Government by Contract: Outsourcing and American Democracy
Jody Freeman, Martha Minow, Prof Martha Minow
Harvard University Press, 2009 - Business & Economics - 528 pages
The dramatic growth of government over the course of the twentieth century since the New Deal prompts concern among libertarians and conservatives and also among those who worry about government's costs, efficiency, and quality of service. These concerns, combined with rising confidence in private markets, motivate the widespread shift of federal and state government work to private organizations. This shift typically alters only who performs the work, not who pays or is ultimately responsible for it. “Government by contract” now includes military intelligence, environmental monitoring, prison management, and interrogation of terrorism suspects.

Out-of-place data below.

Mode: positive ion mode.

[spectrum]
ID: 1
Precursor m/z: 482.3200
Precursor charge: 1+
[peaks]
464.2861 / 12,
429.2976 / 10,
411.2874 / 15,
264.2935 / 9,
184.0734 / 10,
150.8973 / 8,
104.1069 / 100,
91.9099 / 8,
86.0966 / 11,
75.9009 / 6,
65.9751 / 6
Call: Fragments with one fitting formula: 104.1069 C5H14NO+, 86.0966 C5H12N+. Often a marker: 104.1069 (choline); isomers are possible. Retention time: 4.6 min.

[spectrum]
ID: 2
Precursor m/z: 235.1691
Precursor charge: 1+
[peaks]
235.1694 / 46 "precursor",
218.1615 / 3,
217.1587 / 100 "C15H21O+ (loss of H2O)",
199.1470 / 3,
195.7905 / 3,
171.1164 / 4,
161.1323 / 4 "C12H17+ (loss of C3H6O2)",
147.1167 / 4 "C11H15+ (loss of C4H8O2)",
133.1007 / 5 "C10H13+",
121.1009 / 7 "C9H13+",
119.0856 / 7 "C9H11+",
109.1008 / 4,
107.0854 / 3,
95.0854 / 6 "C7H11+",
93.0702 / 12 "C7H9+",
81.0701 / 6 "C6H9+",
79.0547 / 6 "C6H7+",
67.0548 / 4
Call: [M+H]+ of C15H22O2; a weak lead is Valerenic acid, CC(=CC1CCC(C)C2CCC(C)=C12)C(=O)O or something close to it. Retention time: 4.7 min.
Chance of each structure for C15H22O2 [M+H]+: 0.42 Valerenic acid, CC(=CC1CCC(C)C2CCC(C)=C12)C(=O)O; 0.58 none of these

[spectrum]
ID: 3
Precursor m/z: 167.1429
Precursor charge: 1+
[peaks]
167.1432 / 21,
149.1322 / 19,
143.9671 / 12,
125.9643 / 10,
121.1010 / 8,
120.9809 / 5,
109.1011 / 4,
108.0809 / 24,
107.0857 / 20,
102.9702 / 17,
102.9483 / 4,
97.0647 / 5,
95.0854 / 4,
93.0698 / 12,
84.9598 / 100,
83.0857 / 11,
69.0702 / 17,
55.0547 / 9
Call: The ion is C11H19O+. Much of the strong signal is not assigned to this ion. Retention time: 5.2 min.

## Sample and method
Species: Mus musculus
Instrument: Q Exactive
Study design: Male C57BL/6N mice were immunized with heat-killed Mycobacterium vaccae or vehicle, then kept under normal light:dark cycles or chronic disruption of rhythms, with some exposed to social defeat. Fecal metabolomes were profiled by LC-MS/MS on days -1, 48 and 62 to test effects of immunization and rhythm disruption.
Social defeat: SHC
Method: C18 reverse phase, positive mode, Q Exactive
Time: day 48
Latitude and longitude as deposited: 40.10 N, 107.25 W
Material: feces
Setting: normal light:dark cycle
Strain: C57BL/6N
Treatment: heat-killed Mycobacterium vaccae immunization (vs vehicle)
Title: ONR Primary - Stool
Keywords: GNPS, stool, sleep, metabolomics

Outsourcing government work raises questions of accountability. What role should costs, quality, and democratic oversight play in contracting out government work? What tools do citizens and consumers need to evaluate the effectiveness of government contracts? How can the work be structured for optimal performance as well as compliance with public values?
Government by Contract explains the phenomenon and scope of government outsourcing and sets an agenda for future research attentive to workforce capacities as well as legal, economic, and political concerns.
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A Historical Introduction
The Federal Framework for Competing Commercial Work
Design and Innovation
Privatizing Military Efforts and the Risks
Achieving Contracting Goals and Recognizing Public
Six Simple Steps to Increase
Private Delegations Due Process and
Outsourcing and the Duty to Govern
Public ValuesPrivate Contract
List of Contributors